Jill Rosenblum is director of communications and outreach for the U.S. office of The Natural Step, an international research and advisoryorganization working with corporations, governments, scientists, and academics to accelerate global sustainability.
Monday, 16 Jun 2003
SAN FRANCISCO, Calif.
It’s a beautiful day in San Francisco, sunny and 70 degrees, and as I write this diary for Grist Magazine I’m acutely aware of how rare it is for The Natural Step to get press coverage. We have an ambitious mission, a 12-year track record, clients like McDonald’s, Home Depot, and Nike, and a radical vision for the future (although to us it seems more like common sense). And we never get any press.
As The Natural Step’s communications director, I understand why we aren’t in the spotlight. Our work is quiet and slow, and for years it has served us to be working behind the scenes. However, what I am constantly struck by is the way the issues our work addresses — dying forests and fisheries, toxic toys, undrinkable water, unlivable communities — get covered in the press. The issues are typically discussed as problems beyond our control. If there is mention of a cause it is usually something being done by “him, her, or them.” We are seldom reminded that the collective “we” equals “them.” There is rarely, if ever, an empowering solution or alternative way offered, and the issues are almost never linked together.
Missing from these stories is hope, inspiration, connection, and information that can drive solutions and new behavior. This is the work of The Natural Step — to bring people knowledge and empower them to become part of a different future. The future we envision is environmentally, socially, and economically sustainable. It is a future designed to support people everywhere and to nourish and steward the planet.
Every day we make hundreds of choices that have impacts well beyond ourselves. We choose outfits, meals, transportation, and entertainment. Yet, when was the last time you thought about who made your shirt, who grew your dinner, how much or little your commute contributes to climate change, or what it took to produce the paper you read today? This information is not easy to get. But imagine how different the world would be if we could see the whole picture before we made choices, if we felt empowered to make decisions that were in the best interest of the masses.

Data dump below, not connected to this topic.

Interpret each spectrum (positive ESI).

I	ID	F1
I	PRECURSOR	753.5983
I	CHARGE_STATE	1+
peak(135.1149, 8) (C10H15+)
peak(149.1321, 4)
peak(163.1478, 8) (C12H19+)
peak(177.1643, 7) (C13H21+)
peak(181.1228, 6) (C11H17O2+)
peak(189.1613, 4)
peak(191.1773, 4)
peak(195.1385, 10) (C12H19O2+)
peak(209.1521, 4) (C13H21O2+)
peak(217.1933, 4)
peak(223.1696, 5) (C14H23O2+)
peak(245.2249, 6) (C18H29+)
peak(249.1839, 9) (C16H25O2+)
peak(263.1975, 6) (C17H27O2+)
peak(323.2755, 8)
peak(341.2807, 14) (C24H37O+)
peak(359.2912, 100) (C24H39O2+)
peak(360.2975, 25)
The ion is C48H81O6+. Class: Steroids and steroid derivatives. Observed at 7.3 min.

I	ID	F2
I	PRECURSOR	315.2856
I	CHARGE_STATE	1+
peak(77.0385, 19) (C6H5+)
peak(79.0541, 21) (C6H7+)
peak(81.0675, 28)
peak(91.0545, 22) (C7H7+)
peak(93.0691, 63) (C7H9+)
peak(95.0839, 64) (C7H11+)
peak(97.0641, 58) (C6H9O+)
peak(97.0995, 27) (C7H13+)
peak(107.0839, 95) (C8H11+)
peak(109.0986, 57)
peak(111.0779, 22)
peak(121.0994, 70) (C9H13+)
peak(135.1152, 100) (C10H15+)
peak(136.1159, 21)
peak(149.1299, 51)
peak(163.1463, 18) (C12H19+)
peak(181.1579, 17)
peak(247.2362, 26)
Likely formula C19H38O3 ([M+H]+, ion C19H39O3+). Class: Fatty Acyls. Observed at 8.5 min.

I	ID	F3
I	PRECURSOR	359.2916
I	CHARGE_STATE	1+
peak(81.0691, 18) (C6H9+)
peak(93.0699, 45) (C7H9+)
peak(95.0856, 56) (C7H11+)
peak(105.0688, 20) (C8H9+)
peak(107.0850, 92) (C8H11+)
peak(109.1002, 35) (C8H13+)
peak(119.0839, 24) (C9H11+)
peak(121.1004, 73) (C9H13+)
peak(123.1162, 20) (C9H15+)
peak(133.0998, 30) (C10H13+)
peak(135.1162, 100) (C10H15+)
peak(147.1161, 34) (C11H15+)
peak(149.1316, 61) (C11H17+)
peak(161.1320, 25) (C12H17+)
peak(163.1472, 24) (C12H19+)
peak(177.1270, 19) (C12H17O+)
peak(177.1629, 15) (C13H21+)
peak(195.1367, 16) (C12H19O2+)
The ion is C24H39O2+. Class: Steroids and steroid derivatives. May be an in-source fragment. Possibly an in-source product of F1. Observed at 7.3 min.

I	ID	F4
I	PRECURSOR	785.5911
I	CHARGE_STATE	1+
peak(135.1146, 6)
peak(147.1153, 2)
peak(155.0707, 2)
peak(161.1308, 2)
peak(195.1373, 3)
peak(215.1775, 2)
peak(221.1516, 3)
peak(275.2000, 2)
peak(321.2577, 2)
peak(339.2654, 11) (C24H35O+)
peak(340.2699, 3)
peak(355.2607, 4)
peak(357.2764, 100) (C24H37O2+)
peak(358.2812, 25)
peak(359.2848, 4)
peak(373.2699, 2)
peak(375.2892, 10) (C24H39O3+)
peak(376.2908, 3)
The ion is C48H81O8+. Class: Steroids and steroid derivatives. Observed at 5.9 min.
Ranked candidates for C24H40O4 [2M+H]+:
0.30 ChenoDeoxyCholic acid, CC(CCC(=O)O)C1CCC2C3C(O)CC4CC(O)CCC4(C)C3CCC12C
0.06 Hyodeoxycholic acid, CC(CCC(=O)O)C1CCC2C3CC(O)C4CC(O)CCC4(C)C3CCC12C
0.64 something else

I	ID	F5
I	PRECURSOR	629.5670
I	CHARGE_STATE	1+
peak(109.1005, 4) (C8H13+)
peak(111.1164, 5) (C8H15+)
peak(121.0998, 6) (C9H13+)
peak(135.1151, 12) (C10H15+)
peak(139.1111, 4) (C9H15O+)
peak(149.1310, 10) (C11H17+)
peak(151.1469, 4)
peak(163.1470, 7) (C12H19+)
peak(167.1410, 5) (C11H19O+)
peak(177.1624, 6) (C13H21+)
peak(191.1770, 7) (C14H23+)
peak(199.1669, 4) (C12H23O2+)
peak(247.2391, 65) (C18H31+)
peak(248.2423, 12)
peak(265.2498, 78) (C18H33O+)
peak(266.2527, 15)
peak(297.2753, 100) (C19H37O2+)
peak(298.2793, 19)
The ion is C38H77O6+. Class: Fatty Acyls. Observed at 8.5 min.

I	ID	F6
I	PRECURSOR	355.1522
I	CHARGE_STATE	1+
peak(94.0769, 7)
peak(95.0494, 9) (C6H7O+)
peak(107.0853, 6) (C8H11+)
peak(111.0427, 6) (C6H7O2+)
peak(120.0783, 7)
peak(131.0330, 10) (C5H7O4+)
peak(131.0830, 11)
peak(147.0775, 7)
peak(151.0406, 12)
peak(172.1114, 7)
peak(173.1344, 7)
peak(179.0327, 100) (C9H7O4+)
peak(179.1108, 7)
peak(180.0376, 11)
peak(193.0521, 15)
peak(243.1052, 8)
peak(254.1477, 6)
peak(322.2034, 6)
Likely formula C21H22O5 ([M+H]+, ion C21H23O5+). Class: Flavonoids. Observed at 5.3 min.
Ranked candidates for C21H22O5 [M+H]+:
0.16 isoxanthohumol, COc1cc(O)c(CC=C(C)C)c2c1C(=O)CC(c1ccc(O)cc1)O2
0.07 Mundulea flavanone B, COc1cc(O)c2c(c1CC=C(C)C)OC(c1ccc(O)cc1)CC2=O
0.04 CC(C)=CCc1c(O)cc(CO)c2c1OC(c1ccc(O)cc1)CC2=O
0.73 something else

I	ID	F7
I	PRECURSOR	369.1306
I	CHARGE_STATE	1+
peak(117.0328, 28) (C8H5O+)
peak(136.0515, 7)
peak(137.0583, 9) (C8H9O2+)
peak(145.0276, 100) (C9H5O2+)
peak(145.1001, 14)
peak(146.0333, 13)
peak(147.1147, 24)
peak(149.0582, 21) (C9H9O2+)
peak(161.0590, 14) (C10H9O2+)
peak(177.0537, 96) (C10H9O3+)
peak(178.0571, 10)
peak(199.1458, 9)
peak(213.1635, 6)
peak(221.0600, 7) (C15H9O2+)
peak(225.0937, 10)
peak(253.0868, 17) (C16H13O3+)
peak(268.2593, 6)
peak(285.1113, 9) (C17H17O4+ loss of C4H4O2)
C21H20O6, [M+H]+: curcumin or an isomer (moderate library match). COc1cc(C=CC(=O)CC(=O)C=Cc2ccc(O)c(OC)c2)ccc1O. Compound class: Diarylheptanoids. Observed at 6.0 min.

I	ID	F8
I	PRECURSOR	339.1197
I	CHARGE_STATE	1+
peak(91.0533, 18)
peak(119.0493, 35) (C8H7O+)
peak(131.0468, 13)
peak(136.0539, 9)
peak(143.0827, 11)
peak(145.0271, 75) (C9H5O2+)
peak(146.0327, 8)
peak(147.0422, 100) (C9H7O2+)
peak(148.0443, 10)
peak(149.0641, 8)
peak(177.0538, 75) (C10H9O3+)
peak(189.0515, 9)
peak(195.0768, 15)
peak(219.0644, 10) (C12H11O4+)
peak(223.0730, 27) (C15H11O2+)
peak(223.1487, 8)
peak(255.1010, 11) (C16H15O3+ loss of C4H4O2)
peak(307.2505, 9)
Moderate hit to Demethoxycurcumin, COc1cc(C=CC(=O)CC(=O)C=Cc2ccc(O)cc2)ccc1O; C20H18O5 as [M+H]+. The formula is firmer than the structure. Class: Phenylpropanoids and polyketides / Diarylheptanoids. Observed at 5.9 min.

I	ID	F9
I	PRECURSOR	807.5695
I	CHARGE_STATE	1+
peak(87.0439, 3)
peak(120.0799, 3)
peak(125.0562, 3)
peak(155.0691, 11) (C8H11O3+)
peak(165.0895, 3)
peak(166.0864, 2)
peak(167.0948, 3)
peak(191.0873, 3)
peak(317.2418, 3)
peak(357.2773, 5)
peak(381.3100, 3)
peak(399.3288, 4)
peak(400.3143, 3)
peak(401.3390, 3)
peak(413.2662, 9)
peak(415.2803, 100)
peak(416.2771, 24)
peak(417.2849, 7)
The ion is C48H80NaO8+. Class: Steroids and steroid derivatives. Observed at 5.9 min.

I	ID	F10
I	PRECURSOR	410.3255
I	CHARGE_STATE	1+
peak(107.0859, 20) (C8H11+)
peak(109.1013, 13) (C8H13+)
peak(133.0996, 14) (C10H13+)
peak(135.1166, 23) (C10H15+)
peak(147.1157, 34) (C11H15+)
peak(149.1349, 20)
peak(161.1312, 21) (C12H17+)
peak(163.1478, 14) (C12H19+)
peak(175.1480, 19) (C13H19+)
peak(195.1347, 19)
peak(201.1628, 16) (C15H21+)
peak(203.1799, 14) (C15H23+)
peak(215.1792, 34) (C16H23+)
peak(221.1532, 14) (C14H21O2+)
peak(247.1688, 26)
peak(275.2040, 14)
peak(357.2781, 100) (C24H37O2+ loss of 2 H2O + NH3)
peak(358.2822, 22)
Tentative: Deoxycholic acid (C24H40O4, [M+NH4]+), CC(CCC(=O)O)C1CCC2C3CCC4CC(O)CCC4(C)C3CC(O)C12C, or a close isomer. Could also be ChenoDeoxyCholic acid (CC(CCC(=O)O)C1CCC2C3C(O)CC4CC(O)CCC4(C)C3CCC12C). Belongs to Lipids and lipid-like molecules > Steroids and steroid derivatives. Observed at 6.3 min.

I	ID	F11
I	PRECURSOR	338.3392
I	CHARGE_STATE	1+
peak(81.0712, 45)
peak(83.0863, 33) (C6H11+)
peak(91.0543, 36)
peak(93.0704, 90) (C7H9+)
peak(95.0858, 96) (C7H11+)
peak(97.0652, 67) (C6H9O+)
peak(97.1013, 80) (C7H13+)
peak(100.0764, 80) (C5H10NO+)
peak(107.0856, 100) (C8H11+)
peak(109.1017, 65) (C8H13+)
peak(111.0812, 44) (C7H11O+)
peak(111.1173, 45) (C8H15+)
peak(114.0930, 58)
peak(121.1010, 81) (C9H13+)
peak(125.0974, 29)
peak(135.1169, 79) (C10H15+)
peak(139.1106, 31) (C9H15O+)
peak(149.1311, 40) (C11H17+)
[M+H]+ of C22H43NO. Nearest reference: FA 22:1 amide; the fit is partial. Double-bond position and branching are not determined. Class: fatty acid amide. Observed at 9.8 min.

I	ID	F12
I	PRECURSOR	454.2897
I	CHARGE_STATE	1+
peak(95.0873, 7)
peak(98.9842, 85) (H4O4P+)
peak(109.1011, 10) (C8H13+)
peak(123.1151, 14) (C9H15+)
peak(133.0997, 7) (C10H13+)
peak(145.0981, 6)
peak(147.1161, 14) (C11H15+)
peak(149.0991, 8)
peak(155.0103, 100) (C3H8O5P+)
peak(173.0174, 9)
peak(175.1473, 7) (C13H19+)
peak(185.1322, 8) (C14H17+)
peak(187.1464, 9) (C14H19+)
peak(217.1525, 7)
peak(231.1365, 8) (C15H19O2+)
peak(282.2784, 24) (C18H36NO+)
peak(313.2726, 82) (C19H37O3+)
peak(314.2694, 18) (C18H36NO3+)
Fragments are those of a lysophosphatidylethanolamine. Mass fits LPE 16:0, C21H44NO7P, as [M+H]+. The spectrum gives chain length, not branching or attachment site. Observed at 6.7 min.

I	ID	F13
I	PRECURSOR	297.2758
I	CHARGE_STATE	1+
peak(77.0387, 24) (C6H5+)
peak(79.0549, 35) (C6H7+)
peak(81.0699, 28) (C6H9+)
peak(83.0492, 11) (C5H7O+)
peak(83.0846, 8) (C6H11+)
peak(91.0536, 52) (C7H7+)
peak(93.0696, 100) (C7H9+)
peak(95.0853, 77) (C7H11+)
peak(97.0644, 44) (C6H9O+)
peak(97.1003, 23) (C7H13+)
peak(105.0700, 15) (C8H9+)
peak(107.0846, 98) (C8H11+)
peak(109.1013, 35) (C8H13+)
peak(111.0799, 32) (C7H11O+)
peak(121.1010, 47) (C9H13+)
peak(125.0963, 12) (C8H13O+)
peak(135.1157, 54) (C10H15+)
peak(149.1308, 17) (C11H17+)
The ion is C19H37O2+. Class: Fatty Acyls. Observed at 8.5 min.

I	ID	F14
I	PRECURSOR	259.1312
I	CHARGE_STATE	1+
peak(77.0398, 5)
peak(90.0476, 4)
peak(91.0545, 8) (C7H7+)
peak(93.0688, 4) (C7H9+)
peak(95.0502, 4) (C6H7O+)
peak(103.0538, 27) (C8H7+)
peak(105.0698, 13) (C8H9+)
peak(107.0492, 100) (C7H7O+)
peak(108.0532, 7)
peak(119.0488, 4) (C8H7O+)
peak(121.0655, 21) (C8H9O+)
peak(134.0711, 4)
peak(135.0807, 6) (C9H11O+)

Now, if you work for a large organization or company, it is likely that you are making decisions that go well beyond your breakfast and your shirt. You might be in charge of selecting a vendor, or designing a product, or choosing a new store location. Just think about the ripple effects these choices will have. What’s in the material your vendor is supplying? Where is it made? How long is it supposed to last?
The Natural Step sees these decision points as leverage points. Therefore, our work is largely focused on helping decision-makers inside large companies and organizations understand the system they are embedded in and make more sustainable choices. We also apply our sustainability framework to issues that are bigger than any one company or industry to try and answer questions like what is a sustainable material and how can the technology sector contribute to building a more sustainable future?
Today, I’ll be working on developing a media strategy for our high-tech initiative, a project designed to engage the influence and ingenuity of the technology sector in designing more sustainable models, materials, and tools. We will need to focus on making the linkages for people in the stories that we pitch. What’s in computer hardware? Where is it sourced and where will it end up? Who is using certain software applications and who is not? How many computers will go to the landfill this month? Can making more sustainable decisions save you money and meet your business goals? We say yes.